In my dreamy reverie, I was trying to remember who the kind person was who had taken them into her care for us when we could no longer pay for their upkeep and medical expenses, and who had kept them safe and well until the day when we could finally welcome them back again.  I asked Ravyn if she could remember that person's name - after all, it was a wonderfully selfless act she had performed.  Imagine caring so well for such sweet beings, with no thought of being paid back - and then willingly restoring them to us, healed and whole, without feeling any attachment or desire to keep them for herself!  It seemed vaguely strange to me that I could not recall the name of such a wondrous person, but I was so comfortable and peaceful that it did not bother me much.  Ravyn was equally forgetful, mellow and happy; and it occurred to me, as a sort of disinterested afterthought, that all four of us had perfectly functioning youthful bodies.  All traces of gray were gone from our hair and its natural color had been restored, as had all the skin smoothness and muscle tone that we had possessed when first we met. 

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  • Lizann Bassham
    Lizann Bassham says #
    Thank you. Sweet reminders are the best.

Posted by on in Studies Blogs
Temples: Ancient Pagans and Sacred Space

In my last article, I put forth the notion that we humans have had the need to create art encoded into our DNA. Along with the need to create images, humans have had the need to “make special,” to “make sacred,” and art can fulfill this need. By bringing art into a space, humans make the space special. When the art reflects beliefs about the divine, the art that inhabits that space makes it sacred. I spoke at length about cave paintings in my last entry, and I believe that those paintings could in fact have been making ancient caves into sacred spaces.

As humans moved from a hunter gatherer existence into something more settled, areas where they settled often included sacred places where their relationships with the divine could unfold – temples. When I was in graduate school, I strove to understand what installations were and what “site specific” art, as installations are more commonly called these days, were and where they fit into art history. Temples themselves are “site specific,” created to meet the needs of a particular people in a particular place. In this article, I will look at some pre-historic peoples and their need for the creation of permanent sacred space.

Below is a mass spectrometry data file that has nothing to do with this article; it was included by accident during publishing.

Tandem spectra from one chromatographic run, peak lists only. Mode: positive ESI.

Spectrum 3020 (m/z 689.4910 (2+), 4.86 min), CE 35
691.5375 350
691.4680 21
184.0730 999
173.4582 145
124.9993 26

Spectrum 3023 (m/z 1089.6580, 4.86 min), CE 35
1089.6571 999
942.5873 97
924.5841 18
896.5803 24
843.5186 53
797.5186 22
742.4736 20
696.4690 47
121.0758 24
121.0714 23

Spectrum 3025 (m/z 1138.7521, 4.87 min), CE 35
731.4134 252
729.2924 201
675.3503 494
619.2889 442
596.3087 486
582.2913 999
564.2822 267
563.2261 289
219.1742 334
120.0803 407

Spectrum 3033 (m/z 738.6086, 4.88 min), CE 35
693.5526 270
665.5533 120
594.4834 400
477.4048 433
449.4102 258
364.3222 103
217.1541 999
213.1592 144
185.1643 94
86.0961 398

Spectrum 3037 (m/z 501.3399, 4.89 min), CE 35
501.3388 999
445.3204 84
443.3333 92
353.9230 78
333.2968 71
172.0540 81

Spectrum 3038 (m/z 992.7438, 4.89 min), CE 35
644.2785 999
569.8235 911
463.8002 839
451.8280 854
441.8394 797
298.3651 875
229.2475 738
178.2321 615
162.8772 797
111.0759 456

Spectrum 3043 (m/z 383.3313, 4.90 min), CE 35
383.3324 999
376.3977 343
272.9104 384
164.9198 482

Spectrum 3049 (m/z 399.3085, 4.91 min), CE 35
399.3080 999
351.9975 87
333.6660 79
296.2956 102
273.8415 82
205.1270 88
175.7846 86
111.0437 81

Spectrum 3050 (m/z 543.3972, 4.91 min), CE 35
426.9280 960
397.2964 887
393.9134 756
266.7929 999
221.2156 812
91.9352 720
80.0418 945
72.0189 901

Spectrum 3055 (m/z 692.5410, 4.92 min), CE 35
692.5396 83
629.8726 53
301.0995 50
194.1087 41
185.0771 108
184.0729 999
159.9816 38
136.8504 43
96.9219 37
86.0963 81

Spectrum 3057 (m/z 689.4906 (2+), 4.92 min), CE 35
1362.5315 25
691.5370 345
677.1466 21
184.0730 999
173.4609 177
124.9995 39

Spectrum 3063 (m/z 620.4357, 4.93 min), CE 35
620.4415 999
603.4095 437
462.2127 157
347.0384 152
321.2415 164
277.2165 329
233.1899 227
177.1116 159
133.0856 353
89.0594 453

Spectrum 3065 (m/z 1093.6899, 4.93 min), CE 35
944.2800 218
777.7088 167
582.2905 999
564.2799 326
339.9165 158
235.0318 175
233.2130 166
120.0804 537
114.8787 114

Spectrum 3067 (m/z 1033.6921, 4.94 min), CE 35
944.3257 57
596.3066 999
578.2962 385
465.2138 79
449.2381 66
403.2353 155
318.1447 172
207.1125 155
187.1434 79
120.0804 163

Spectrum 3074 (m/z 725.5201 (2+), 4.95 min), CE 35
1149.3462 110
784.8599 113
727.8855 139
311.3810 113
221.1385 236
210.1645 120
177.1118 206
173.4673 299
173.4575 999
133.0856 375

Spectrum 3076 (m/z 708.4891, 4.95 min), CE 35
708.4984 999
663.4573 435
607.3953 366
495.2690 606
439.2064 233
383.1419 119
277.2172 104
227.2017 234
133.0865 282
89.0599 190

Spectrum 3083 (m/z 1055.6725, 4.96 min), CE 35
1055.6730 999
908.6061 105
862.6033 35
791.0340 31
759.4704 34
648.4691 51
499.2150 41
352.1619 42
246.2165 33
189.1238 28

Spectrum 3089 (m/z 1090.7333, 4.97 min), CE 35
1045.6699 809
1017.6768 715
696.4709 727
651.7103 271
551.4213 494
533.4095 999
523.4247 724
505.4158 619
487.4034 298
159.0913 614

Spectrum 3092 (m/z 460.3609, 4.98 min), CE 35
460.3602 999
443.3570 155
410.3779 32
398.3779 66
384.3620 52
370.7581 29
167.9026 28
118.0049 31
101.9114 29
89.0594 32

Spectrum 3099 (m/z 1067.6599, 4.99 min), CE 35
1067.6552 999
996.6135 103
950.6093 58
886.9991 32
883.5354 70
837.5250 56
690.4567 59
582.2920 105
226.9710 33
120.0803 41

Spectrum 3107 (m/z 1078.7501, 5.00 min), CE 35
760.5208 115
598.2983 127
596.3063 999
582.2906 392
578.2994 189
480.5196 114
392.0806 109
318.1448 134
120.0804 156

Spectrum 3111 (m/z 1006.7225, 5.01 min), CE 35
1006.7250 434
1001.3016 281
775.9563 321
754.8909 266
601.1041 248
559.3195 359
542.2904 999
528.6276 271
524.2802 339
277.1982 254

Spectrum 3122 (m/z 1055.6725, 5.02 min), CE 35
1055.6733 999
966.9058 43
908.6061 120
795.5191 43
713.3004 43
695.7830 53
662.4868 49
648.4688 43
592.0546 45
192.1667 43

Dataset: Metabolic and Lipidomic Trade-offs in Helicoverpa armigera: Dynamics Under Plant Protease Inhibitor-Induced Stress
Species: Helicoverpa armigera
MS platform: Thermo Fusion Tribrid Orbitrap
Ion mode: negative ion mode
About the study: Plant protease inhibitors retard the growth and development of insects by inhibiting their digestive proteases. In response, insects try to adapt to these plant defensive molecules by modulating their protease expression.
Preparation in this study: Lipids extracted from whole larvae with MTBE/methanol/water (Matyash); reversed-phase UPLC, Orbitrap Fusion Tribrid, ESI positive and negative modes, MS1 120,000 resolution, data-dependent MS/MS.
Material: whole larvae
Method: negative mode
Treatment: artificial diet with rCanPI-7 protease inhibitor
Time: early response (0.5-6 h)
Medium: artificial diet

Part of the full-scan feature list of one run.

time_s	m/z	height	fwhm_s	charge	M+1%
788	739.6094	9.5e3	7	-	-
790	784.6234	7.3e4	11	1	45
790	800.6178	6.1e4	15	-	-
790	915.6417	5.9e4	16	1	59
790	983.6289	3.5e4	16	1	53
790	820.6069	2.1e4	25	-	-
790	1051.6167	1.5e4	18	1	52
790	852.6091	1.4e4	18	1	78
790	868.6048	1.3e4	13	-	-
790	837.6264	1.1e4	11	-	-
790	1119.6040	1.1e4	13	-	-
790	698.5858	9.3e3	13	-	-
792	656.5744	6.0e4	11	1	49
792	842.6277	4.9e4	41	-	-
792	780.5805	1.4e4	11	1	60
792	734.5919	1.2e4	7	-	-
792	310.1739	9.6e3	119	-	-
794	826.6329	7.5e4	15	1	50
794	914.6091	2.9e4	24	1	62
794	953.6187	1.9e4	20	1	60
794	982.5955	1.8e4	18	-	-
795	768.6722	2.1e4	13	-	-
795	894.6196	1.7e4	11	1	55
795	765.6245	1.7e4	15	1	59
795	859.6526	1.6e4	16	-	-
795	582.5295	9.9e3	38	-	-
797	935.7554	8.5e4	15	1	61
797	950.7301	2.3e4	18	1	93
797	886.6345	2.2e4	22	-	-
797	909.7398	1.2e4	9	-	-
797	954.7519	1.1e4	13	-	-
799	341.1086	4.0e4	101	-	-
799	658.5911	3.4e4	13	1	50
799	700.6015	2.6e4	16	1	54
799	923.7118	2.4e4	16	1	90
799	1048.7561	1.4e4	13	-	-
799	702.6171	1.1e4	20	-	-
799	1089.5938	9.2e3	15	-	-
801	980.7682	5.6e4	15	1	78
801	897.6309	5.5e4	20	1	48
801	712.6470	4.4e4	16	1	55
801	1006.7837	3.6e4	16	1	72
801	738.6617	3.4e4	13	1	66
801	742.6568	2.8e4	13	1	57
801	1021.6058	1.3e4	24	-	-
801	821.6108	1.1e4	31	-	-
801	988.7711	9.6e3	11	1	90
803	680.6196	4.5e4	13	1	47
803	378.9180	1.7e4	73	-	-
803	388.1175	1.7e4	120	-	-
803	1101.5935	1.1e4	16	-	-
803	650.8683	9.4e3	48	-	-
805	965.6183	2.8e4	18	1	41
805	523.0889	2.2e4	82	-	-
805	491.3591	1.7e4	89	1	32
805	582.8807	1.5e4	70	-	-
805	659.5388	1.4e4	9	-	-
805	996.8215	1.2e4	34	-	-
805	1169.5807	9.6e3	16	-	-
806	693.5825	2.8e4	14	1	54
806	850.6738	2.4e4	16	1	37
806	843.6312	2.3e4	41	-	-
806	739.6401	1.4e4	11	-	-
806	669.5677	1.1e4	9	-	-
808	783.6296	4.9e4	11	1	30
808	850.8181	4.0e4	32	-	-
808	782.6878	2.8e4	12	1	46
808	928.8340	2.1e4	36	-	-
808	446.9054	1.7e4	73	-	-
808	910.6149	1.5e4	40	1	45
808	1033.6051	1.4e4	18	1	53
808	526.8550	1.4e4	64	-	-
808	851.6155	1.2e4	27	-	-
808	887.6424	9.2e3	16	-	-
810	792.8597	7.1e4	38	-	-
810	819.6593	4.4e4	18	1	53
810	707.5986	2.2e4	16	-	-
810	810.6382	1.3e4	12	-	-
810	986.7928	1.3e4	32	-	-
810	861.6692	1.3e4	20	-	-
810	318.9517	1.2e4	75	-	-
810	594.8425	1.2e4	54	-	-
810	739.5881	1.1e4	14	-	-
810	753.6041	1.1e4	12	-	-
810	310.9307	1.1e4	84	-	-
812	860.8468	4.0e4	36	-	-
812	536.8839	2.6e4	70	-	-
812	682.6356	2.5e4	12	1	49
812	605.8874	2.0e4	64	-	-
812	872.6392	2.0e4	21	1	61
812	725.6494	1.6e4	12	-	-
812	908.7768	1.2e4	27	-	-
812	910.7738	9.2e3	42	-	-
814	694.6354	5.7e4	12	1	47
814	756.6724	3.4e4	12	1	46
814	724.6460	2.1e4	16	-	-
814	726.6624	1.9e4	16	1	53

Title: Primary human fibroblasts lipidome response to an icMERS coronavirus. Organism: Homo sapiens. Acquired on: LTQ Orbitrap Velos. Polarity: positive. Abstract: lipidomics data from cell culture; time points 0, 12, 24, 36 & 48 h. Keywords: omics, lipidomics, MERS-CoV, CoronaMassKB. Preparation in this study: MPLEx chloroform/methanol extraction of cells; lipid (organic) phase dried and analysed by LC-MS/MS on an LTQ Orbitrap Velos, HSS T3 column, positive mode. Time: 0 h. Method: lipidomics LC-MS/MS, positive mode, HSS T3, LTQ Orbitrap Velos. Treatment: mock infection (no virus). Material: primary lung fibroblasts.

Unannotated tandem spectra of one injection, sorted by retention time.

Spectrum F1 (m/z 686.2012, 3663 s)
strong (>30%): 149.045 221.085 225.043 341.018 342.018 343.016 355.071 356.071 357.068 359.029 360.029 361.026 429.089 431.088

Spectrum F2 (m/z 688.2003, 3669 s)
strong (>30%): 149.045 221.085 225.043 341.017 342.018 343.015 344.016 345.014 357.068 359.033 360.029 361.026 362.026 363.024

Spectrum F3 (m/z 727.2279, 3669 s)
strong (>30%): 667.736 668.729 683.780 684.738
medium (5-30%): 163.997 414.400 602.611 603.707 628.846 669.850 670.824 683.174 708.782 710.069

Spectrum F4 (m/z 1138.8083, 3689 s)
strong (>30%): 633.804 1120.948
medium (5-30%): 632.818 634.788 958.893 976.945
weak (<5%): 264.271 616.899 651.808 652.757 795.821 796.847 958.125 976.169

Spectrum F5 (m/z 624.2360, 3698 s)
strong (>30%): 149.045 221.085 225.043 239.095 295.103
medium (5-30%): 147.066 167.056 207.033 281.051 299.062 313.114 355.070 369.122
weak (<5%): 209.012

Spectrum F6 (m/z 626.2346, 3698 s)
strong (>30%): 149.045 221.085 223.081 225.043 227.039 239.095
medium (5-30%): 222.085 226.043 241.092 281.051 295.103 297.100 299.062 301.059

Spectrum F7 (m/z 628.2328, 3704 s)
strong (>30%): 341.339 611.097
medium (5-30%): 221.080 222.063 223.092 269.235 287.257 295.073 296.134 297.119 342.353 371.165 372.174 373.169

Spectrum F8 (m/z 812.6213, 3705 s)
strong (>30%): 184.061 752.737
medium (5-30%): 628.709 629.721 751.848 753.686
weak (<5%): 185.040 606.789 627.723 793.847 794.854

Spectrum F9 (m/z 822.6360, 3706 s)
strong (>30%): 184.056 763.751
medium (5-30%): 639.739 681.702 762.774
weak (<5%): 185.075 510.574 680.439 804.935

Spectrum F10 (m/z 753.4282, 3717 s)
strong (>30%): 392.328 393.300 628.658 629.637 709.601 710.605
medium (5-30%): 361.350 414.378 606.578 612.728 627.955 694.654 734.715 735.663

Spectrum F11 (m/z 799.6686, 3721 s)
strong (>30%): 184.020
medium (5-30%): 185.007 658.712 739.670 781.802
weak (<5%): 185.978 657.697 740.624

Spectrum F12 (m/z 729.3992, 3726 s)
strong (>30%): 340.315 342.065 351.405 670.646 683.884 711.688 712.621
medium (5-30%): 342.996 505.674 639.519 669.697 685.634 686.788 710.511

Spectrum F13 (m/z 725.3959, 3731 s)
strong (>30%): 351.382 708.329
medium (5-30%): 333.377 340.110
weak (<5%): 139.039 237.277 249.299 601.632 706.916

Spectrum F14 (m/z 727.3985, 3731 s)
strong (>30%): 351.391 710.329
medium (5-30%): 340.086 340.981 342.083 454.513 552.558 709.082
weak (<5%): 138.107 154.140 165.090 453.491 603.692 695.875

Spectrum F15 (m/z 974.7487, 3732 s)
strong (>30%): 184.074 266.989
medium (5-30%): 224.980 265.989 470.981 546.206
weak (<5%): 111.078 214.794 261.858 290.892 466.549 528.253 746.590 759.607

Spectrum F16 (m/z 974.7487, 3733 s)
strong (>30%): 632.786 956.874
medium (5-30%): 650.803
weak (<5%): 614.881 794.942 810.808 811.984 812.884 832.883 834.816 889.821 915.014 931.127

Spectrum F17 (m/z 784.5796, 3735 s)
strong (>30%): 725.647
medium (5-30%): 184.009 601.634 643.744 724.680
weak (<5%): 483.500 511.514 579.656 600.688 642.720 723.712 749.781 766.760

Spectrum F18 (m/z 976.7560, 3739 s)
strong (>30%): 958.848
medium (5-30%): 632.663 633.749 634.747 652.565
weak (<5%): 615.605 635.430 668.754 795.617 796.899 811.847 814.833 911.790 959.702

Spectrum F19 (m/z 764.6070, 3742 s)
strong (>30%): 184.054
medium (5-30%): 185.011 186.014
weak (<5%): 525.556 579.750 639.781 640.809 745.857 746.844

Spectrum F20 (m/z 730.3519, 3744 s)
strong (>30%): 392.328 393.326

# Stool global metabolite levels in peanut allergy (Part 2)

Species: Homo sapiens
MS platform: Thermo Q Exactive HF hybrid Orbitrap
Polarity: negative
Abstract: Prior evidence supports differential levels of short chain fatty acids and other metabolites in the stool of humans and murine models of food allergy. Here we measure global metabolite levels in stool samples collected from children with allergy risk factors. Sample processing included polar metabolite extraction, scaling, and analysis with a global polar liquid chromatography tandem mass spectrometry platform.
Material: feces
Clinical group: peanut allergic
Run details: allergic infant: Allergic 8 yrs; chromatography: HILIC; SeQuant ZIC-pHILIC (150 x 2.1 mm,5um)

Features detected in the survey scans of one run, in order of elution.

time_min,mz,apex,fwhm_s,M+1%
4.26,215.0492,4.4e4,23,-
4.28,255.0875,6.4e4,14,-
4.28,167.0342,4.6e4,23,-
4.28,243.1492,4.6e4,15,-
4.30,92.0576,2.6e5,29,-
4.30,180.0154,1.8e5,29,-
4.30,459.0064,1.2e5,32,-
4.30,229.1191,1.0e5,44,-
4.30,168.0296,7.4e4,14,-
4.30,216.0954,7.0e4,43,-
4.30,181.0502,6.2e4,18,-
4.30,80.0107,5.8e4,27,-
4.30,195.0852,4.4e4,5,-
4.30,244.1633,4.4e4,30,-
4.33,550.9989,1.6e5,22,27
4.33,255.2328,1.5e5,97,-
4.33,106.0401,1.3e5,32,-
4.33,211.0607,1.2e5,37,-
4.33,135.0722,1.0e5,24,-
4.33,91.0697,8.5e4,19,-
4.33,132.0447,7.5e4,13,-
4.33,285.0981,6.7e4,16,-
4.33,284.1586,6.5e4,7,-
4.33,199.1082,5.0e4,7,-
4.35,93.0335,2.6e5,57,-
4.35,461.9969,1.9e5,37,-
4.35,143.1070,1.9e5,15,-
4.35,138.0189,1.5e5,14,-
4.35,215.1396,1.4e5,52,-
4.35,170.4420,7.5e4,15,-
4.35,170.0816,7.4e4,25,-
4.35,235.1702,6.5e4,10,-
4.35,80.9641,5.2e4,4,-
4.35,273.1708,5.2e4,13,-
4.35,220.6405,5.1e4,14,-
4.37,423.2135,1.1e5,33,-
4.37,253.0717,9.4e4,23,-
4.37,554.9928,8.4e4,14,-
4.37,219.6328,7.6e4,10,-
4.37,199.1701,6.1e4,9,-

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Posted by on in Studies Blogs
Theological Reflection

[Note:  I wrote this piece for my students at Cherry Hill Seminary on the subject of Theological Reflection -- a practice that I feel is essential for anyone undergoing theological studies (in this case specifically in a seminary setting).  In reflecting on this and the seminary experience I think it could apply to anyone who is a serious student theology with a desire to understand how Divinity is moving within their life.  So I share it here for the benefit of others.]

Theological reflection is the process of reflecting upon experiences and responding to that experience based upon one’s values and beliefs.  The goal of theological reflection is to promote personal transformation through insight into the working of the Divine (as one’s sees the Divine) in their life and in the world.  Theological reflection is a good practice for anyone seeking a more grounded and fulfilling spiritual life; however, it is an essential and necessary practice of the seminary student.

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Posted by on in Studies Blogs
Paganism and Freemasonry

Within the fraternity of Freemasonry there is the designation of "operative and speculative" Mason.  The operative Freemason are those Masons who actually used the working tools of Masonry (level, plum, square, et al) and built structures from stone -- as the mythical history of Freemasonry tells the story operative Masons have their genesis in the building of King Solomon's Temple as well as the medieval stone masons guilds of the Middle Ages.  Speculative Freemasonry is the symbolic use of the operative masons working tools to illustrate a spiritual, moral, and ethical story on how an individual Freemason should live his life -- "meet on the level and part on the square."  Therefore, Masonic Lodges throughout the world are populated by "speculative" Freemasons.

I joined the Masonic fraternity in 1997.  I have also joined other Masonic bodies such as the Ancient Accepted Scottish Rite and the Ancient Arabic Order of the Noble Mystic Shrine (Shriners), and even The Order of DeMolay (a Masonic inspired youth organization for boys).  I currently serve my Masonic Lodge as chaplain -- which I very much enjoy.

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  • Jim Goltz
    Jim Goltz says #
    I was very glad to read your article. I too do not attend lodge regularly (for various reasons) and do not have traditional Chris
  • David Oliver Kling
    David Oliver Kling says #
    I'm pleased you liked the essay. I was talking with some Masonic friends lately and one of the topics that came up was the foundi
  • David Oliver Kling
    David Oliver Kling says #
    The only stipulation regarding religion within Masonry is that a would-be Mason cannot be an Atheist and must believe in God, but
  • Greybeard
    Greybeard says #
    Merry Meet David. A few years ago a long time Mason joined our coven. His lodge was in Europe where he had served in the US mil